Storming of the US Capitol: What we know now about January 6th

Trump allies worked to keep him in power but it is unclear if riots were part of strategy

Little by little it has become clear that individuals close to Donald Trump were working on plans aimed at facilitating the then president holding on to power after he lost the November 2020 election to Joe Biden.

It remains unclear as to whether the storming of the Capitol building in Washington by Trump supporters a year ago on Thursday in a bid to stop Congress from affirming Biden's victory formed part of this strategy, or actually hindered political manoeuvres under way elsewhere by Republicans.

American presidents are not elected on the basis of who wins the most votes across the country, but rather through an electoral college system based on results in each of the states.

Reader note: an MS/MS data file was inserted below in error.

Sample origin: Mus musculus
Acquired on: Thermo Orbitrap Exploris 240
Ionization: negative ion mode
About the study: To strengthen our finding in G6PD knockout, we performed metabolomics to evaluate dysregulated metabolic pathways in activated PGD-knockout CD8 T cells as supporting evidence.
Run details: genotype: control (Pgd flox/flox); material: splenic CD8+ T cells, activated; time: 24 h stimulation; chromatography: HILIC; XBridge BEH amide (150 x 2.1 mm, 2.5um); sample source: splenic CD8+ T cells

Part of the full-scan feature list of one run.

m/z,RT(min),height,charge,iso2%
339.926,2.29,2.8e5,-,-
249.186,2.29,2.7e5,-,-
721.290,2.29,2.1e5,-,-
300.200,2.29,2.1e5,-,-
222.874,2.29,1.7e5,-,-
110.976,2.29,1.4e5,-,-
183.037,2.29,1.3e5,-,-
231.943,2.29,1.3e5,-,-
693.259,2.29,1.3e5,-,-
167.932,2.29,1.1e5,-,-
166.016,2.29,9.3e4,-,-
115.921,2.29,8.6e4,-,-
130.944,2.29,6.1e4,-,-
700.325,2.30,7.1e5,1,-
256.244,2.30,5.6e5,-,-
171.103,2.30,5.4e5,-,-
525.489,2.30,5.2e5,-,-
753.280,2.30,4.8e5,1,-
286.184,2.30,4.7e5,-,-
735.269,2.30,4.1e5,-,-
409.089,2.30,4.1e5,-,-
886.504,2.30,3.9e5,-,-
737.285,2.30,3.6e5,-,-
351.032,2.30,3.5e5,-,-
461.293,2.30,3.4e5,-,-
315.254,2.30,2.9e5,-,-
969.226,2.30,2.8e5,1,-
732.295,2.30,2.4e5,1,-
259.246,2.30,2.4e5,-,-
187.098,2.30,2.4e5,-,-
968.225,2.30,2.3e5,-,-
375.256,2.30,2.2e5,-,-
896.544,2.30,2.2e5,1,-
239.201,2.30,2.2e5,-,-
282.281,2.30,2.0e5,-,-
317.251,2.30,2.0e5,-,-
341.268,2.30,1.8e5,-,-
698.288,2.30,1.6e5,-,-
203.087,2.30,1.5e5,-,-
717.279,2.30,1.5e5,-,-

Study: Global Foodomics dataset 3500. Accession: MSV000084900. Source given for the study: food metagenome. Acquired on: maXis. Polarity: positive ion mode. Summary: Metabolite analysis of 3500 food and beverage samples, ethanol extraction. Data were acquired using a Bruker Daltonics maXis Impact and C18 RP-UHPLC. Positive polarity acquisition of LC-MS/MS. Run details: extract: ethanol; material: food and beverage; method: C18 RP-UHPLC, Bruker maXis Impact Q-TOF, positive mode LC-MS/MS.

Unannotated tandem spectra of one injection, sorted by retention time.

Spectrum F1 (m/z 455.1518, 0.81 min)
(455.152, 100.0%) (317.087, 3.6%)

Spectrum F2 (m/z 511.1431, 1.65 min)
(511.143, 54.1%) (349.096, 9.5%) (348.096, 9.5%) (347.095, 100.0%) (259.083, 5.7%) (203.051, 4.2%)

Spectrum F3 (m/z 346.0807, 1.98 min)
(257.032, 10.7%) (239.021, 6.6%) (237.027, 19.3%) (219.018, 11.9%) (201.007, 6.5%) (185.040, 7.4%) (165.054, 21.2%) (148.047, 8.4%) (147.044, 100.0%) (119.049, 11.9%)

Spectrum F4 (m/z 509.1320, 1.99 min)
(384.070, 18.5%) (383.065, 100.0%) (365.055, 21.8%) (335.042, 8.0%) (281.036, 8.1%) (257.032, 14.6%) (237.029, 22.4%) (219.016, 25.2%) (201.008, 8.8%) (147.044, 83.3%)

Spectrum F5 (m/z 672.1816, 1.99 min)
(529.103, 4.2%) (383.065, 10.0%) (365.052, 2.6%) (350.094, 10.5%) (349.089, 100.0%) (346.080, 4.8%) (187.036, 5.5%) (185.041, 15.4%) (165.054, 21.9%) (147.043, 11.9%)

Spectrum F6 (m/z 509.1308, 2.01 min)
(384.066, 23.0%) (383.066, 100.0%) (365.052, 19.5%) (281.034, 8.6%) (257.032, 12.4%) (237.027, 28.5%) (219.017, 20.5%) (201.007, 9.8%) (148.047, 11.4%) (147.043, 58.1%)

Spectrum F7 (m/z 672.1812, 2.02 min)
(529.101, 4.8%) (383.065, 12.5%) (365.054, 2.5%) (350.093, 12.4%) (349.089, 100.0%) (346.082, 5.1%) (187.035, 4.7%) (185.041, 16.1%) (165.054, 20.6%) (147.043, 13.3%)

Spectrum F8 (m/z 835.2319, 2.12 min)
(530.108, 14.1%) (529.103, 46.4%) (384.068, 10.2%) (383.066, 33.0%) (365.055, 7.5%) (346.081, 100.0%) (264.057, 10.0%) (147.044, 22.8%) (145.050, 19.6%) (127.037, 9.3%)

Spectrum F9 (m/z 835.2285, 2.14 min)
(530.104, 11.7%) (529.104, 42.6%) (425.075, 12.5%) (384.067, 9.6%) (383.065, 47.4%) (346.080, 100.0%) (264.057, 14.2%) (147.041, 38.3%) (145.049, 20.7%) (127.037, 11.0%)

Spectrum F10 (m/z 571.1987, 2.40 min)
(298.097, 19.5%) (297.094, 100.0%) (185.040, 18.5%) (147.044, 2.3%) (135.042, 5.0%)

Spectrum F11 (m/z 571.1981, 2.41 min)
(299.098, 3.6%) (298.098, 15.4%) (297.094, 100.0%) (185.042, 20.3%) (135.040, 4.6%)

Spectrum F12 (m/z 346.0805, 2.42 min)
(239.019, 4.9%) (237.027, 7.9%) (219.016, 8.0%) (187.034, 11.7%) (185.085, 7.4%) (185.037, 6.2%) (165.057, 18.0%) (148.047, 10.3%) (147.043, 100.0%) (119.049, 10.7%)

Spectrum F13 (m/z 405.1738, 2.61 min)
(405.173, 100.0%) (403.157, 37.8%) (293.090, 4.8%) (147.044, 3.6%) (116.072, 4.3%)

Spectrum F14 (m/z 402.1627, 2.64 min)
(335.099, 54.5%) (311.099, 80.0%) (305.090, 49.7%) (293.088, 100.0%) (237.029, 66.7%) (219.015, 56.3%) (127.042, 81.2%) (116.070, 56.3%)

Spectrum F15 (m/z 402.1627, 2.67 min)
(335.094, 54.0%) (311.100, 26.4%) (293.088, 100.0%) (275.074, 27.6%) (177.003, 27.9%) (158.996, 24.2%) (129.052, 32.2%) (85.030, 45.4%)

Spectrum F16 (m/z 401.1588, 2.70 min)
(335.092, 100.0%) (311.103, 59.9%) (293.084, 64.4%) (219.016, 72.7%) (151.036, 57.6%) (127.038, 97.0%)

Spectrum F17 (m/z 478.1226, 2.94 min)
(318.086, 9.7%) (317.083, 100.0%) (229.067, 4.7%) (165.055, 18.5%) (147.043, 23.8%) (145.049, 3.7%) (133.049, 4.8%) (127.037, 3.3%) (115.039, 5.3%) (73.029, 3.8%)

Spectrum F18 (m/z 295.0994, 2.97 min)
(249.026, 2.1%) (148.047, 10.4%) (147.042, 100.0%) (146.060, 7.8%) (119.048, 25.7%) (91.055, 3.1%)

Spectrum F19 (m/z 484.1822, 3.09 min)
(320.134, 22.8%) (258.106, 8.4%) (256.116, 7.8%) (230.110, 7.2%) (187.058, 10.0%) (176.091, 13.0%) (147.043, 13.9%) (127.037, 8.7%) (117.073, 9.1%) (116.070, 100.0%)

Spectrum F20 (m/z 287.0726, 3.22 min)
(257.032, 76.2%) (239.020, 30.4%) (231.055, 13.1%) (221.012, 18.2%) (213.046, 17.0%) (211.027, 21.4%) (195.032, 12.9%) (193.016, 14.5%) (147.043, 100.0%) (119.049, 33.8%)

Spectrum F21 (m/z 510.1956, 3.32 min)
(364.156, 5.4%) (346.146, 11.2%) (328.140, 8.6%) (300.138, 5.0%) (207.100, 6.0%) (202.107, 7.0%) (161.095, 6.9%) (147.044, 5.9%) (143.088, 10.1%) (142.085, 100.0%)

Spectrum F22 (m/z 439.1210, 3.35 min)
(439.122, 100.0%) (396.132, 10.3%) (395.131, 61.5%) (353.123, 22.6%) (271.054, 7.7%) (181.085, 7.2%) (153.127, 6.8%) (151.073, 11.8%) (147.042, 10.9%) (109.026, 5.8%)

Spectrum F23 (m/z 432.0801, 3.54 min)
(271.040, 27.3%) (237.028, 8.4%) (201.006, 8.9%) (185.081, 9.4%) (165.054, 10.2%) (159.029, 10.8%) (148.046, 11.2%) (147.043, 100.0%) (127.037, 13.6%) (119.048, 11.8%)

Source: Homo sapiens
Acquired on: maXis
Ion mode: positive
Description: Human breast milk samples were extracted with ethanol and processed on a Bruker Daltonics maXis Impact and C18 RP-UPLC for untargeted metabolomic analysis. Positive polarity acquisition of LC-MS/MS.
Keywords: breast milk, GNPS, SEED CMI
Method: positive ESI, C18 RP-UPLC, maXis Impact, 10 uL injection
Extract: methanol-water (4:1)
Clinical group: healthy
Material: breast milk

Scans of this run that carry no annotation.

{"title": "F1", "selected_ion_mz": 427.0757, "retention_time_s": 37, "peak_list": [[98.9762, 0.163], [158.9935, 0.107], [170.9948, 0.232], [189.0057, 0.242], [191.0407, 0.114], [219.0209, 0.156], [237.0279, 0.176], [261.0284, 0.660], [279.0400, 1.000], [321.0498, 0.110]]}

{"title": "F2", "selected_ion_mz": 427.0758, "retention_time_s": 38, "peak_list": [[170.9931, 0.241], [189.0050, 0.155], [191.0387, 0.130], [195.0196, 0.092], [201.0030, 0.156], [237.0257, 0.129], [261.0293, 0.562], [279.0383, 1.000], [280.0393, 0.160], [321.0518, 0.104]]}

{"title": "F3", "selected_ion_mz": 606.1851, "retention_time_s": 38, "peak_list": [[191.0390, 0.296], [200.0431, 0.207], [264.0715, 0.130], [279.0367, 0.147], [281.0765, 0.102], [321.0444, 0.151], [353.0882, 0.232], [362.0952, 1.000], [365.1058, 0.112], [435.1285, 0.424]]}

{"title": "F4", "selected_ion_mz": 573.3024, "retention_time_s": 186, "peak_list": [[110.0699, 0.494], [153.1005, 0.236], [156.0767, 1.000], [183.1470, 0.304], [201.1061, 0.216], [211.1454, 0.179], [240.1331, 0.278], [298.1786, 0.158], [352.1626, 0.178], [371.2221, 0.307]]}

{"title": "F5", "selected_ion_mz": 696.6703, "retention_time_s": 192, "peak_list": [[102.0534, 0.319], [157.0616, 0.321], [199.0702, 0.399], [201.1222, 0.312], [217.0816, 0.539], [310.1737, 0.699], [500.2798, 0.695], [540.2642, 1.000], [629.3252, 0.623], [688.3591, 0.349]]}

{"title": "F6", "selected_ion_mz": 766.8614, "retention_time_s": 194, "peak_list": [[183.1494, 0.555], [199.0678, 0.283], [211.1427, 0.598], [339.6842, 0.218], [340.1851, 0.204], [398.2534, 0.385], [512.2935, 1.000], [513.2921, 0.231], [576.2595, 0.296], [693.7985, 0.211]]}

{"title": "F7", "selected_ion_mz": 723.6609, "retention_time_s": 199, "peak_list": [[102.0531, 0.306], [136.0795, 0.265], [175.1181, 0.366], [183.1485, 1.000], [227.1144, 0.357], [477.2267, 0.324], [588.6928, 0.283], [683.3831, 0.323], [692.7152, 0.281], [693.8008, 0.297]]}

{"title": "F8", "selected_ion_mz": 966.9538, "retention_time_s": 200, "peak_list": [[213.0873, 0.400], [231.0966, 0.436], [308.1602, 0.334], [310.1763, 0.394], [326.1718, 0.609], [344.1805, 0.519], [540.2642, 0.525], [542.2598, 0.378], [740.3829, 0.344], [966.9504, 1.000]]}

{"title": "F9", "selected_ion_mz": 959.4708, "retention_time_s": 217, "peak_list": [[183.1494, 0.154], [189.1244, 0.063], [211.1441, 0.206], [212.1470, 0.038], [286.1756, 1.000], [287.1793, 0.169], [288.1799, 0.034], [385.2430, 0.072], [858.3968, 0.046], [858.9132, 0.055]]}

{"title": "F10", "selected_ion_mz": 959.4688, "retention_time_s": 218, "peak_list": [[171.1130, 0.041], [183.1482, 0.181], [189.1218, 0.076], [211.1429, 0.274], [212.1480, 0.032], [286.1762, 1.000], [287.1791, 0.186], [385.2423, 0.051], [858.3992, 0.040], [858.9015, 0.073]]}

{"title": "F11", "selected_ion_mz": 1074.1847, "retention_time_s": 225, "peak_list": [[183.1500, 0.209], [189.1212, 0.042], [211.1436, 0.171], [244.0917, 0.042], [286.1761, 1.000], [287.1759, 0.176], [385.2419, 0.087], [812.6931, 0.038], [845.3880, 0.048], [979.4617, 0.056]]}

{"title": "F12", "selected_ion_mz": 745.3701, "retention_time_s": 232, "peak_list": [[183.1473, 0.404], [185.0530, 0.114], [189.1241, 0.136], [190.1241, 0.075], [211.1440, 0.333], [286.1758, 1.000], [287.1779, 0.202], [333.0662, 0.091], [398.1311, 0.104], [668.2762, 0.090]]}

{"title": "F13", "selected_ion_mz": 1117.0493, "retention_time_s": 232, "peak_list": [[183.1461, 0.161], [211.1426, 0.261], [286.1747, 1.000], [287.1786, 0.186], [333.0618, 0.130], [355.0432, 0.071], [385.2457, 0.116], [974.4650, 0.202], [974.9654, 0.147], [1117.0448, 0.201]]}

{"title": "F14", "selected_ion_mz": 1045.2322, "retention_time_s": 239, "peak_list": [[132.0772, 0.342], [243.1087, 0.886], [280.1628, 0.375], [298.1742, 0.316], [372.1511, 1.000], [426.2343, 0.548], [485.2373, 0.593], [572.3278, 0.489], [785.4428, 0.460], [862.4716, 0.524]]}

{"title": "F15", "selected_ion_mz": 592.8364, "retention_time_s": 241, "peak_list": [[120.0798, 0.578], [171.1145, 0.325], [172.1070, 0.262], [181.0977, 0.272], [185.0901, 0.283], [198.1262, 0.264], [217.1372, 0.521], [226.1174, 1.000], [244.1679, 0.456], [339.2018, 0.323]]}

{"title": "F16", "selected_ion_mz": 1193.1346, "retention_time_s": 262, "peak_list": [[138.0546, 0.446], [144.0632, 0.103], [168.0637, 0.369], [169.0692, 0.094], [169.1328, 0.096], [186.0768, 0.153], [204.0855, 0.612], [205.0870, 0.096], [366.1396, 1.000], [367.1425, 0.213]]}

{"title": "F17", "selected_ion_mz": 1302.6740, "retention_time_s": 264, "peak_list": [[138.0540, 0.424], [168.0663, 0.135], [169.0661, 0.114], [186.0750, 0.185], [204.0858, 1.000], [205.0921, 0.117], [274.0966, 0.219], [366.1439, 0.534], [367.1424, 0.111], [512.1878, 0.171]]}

Democrat Joe Biden won both the popular vote and the majority of electoral college votes in the election. However, from the night of the election Trump raised the issue of irregularities and voter fraud.


Navarro said the plan started 'flawlessly' on January 6th when Republican politicians questioned the results from Arizona. However, he said the process was then overtaken by the violence in the Capitol

No evidence of any widespread election irregularities was ever presented and courts rejected challenge after challenge.

The focus of Trump and his supporters turned to January 6th – historically a day of political ritual where the votes of the state delegations are certified at a joint session of Congress.

Just before Christmas Trump tweeted an invitation to his supporters to come to Washington on that day. “Be there, will be wild!”

Over recent months more details of what happened on January 6th and the days preceding it have emerged, some as a result of good journalism, others from details released by a congressional committee investigating the issue, and more from books and interviews involving key figures close to the Trump White House.

The Green Bay Sweep